The Washington Post

For O’s, pitching change fails to deliver the desired results

- BY NATHAN RUIZ

baltimore — For the third time in their four-game series with Toronto, the Baltimore Orioles made a day-of change to their pitching plans. But all that mattered was that the Blue Jays kept theirs intact.

A series that presented Baltimore with a chance to improve its playoff hopes instead did the opposite, with Toronto ace Alek Manoah overcoming an early hiccup to dominate the Orioles over eight innings Wednesday in a 4-1 victory, his team’s third win of the series. With 25 games left, Baltimore is 41/ games behind the Blue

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Jays for the American League’s third wild-card spot.

The Orioles (72-65) welcomed right-hander Tyler Wells back to the roster after his left oblique strain, activating him from the injured list after only one rehab start, and immediatel­y thrust him back into the rotation. The club had been determinin­g whether to bring Wells back as a starter or a reliever, with the former requiring more time for him to stretch out.

“We decided to build him up as a starter but build him up as a starter here,” Manager Brandon Hyde said before the game.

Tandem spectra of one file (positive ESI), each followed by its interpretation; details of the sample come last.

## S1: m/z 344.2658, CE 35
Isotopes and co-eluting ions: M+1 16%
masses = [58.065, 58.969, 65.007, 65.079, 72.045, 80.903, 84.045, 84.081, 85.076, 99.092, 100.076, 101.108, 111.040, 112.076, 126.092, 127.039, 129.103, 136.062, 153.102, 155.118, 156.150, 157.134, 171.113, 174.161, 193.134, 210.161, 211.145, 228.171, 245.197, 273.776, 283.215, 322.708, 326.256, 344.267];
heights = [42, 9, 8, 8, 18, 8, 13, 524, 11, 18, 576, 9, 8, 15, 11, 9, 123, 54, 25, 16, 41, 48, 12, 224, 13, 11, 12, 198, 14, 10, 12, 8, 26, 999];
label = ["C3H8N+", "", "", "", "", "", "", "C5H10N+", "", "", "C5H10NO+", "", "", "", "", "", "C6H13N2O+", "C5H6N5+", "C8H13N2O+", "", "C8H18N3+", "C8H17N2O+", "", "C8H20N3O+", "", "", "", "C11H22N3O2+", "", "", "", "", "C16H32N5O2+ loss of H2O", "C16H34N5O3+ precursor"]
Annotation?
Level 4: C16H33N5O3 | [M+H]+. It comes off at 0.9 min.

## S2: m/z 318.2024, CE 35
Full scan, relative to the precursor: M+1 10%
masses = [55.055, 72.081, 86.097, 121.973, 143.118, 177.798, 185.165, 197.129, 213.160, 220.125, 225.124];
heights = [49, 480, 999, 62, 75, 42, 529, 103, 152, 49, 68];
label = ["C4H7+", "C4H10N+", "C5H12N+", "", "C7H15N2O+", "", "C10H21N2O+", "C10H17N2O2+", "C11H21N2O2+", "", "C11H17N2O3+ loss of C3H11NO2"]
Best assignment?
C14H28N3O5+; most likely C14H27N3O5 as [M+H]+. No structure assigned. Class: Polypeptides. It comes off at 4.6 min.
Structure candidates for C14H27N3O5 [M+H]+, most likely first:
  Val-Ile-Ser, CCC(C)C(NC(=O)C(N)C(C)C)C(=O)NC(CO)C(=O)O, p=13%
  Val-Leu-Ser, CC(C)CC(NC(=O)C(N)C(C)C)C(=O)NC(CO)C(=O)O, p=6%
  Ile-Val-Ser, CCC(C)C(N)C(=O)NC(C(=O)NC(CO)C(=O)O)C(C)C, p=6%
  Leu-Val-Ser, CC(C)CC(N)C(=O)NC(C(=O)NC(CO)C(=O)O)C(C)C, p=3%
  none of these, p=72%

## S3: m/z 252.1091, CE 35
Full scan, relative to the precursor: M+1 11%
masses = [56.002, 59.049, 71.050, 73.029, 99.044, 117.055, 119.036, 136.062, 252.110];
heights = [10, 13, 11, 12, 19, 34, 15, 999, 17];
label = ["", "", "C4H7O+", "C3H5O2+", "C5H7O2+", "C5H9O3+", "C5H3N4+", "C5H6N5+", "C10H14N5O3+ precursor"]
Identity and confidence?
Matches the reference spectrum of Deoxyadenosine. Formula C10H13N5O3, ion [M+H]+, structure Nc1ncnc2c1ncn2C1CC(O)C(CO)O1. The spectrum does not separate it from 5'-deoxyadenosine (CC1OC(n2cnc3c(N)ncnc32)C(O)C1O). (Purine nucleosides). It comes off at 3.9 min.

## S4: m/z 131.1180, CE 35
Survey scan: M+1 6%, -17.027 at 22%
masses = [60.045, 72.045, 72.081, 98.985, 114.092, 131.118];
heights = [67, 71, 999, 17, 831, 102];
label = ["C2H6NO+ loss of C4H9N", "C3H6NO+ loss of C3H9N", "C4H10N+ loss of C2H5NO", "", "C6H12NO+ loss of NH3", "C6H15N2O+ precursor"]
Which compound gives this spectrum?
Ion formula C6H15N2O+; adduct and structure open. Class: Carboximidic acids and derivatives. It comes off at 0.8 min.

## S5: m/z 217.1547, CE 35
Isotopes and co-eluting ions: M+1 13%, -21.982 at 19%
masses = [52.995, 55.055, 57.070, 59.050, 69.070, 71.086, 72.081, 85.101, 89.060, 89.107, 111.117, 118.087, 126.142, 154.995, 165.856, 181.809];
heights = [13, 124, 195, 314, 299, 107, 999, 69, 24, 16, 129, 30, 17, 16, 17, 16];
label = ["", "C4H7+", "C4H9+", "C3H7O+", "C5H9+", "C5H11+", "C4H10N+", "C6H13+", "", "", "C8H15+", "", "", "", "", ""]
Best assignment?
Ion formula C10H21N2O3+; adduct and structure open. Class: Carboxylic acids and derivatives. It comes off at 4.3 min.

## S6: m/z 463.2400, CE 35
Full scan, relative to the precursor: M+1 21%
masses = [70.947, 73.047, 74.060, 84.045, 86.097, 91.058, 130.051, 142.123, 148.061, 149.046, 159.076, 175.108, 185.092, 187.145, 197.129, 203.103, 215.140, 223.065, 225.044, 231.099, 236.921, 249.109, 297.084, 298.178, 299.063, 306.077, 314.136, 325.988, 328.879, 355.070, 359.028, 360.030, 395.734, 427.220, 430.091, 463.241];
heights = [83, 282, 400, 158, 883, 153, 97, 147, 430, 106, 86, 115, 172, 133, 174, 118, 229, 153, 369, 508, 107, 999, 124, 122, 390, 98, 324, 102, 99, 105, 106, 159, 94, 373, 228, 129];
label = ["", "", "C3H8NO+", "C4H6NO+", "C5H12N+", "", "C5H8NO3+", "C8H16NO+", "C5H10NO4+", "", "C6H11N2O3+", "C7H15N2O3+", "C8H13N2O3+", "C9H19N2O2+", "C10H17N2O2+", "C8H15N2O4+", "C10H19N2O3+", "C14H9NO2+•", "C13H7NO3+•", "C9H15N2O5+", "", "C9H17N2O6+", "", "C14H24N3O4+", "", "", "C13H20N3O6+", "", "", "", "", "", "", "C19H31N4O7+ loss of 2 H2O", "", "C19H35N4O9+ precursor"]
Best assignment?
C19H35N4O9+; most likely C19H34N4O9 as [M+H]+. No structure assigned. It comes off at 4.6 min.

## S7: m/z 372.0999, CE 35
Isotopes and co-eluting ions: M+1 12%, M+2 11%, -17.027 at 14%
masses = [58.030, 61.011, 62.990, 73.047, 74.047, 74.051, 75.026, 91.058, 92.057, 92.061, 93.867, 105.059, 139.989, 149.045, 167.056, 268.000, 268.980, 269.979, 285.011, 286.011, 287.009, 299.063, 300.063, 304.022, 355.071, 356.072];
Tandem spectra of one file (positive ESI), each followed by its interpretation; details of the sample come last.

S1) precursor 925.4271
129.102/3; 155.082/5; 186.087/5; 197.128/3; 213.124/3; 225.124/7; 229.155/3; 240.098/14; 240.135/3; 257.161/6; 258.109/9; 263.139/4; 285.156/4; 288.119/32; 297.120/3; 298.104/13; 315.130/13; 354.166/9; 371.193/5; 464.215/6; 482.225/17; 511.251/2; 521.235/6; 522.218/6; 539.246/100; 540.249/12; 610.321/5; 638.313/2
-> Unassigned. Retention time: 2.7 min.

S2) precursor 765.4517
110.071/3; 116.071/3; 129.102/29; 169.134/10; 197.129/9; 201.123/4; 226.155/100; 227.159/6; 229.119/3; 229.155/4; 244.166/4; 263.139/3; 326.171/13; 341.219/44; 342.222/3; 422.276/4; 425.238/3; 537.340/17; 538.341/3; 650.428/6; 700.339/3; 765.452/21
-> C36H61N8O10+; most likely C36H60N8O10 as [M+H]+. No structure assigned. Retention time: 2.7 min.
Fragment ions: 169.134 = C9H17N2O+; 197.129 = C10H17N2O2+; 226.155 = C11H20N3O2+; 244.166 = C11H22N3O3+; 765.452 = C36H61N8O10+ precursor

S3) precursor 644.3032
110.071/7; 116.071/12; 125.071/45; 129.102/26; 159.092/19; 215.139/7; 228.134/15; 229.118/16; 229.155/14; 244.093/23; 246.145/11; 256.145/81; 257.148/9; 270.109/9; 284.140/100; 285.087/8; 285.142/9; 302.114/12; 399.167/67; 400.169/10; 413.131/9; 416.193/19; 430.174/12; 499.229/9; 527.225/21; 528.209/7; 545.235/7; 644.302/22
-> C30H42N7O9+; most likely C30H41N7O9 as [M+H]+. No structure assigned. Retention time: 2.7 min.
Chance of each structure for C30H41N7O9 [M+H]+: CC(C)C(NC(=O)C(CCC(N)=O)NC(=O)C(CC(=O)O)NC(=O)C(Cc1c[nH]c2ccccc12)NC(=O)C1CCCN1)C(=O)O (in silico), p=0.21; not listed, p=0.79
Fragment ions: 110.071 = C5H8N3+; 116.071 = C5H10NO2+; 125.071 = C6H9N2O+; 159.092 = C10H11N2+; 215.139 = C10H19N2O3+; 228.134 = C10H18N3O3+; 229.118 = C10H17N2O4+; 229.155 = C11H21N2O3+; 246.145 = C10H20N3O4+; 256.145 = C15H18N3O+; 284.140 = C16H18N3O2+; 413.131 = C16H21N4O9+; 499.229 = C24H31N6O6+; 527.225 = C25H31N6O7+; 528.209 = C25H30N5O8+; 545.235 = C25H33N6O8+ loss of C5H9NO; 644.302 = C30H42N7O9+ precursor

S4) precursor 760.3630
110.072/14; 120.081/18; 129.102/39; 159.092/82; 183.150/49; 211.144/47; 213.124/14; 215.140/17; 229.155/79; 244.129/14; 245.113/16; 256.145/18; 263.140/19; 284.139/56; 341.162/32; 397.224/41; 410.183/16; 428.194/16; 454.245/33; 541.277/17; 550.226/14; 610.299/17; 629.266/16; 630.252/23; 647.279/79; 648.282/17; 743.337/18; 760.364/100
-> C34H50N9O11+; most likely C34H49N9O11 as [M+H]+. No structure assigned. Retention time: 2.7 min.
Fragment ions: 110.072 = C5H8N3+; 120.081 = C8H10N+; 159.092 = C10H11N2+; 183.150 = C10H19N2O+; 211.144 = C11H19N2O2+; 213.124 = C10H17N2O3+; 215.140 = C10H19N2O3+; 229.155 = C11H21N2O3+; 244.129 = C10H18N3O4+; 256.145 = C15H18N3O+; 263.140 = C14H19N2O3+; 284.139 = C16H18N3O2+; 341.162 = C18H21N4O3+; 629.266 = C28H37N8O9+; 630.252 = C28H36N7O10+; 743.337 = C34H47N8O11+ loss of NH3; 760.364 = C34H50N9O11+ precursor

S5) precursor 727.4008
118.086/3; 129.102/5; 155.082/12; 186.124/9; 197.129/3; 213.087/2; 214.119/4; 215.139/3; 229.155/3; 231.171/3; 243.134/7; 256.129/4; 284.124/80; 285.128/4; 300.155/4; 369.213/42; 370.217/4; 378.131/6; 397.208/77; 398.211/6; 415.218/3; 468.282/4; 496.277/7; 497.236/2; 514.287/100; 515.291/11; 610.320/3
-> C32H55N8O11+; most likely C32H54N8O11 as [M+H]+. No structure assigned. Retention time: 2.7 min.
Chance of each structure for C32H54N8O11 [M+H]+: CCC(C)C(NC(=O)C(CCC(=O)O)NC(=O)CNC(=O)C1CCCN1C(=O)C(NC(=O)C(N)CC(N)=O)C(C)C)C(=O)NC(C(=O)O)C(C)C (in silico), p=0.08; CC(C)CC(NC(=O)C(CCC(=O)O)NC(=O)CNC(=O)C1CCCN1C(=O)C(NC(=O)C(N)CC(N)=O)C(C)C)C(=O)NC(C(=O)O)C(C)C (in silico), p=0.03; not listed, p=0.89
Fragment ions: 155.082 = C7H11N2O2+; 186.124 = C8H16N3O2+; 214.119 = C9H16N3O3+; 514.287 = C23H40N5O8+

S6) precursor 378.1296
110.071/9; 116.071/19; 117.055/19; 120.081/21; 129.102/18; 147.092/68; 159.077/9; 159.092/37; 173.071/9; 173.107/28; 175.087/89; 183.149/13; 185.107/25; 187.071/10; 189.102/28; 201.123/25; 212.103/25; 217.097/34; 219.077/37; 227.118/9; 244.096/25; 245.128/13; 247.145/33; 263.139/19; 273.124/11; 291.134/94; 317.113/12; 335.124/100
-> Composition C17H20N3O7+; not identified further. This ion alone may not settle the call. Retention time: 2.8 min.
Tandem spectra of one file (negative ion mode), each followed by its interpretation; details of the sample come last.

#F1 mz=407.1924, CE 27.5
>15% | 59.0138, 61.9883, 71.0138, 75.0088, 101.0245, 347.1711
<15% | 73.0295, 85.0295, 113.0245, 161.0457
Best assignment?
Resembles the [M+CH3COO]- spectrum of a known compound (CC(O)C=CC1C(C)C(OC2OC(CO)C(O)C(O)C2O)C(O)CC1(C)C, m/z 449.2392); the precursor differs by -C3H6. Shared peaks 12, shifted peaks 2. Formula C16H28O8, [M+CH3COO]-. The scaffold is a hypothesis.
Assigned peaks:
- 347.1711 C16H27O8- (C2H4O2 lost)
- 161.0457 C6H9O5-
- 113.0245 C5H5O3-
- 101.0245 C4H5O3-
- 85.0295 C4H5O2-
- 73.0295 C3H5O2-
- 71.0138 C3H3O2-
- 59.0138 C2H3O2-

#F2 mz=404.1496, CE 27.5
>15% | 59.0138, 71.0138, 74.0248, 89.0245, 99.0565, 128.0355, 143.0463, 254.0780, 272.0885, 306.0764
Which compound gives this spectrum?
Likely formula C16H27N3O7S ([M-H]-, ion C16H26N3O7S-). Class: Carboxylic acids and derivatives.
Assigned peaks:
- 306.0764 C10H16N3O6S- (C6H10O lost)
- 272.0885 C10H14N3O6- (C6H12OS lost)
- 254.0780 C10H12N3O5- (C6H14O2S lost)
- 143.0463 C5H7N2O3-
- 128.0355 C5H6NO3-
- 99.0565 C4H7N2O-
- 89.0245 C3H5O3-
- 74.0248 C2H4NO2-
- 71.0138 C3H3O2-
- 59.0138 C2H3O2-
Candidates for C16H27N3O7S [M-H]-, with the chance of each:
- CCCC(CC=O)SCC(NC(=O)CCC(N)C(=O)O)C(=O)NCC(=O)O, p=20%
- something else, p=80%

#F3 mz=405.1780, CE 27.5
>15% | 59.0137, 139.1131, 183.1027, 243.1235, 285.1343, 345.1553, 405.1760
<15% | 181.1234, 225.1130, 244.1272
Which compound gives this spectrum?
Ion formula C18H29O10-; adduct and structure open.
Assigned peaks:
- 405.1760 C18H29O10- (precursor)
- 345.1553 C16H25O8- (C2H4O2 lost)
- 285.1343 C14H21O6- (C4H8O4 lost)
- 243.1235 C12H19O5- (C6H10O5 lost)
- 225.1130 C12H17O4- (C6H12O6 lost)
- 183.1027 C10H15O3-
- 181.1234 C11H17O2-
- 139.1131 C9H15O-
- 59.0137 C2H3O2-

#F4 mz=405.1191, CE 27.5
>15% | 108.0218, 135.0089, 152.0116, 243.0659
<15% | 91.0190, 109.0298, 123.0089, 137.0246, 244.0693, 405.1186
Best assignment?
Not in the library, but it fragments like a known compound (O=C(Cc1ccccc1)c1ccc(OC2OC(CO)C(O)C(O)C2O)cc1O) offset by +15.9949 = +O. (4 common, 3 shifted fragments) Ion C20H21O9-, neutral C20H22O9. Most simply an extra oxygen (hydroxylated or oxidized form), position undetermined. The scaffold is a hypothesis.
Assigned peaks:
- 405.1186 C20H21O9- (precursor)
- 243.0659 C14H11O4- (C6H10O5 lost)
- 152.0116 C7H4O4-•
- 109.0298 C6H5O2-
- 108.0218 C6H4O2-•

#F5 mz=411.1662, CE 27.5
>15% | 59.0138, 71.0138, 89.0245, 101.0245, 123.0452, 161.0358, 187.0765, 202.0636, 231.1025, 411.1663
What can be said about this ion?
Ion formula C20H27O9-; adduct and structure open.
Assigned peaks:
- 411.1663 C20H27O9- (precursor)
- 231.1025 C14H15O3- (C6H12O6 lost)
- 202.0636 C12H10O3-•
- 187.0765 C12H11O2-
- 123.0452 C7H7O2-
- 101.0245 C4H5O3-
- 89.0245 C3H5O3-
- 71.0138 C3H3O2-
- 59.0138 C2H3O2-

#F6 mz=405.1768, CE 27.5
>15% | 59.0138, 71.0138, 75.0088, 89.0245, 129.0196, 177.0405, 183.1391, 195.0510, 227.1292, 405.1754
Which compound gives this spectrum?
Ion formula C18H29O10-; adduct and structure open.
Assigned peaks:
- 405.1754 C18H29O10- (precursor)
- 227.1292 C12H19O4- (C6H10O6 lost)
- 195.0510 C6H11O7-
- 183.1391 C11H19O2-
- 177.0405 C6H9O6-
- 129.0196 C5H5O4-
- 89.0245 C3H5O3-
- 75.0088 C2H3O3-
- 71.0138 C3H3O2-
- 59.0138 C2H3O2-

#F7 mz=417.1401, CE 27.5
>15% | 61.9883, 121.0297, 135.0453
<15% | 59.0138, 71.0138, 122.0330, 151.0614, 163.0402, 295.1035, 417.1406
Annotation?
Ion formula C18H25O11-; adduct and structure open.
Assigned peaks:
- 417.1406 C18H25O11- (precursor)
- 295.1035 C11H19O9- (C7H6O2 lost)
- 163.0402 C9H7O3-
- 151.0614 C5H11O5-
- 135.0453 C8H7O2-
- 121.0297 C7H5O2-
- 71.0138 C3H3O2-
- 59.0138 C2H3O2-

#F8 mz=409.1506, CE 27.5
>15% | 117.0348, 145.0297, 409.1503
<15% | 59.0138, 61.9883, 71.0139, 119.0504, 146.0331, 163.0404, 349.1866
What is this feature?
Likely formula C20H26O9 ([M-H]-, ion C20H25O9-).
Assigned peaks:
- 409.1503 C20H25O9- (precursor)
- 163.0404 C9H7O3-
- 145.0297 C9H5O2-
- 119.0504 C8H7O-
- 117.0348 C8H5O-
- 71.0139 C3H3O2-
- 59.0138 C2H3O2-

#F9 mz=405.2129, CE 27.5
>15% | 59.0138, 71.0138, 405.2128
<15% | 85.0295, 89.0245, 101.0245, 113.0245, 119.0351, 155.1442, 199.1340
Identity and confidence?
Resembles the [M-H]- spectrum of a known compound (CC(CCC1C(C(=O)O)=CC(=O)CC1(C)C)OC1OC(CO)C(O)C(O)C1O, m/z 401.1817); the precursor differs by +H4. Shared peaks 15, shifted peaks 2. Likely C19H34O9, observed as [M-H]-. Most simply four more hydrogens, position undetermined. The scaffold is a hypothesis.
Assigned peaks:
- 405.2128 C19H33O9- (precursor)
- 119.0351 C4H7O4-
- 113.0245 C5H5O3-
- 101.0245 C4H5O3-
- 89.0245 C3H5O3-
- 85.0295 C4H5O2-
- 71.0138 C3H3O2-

Dean Kremer was scheduled to start Wednesday, but after Tuesday’s victory — the only game of the series the Orioles’ original starter took the mound — the club altered its plans. With their bullpen tasked with a doublehead­er Monday and covering six highlevera­ge innings the next night, the Orioles determined they would be best served by activating Wells and letting him work ahead of Kremer in the series finale.

The plan worked well enough. Wells needed only four pitches in his first inning, but after the Orioles scored off Manoah thanks to Ryan Mountcastl­e’s double, Baltimore gave it back. Having thrown 31 pitches Friday for high Class A Aberdeen, Wells required 30 to get through Wednesday’s second inning, letting out a yell when a diving stop and throw from third baseman Ramón Urías left the bases loaded and the score tied.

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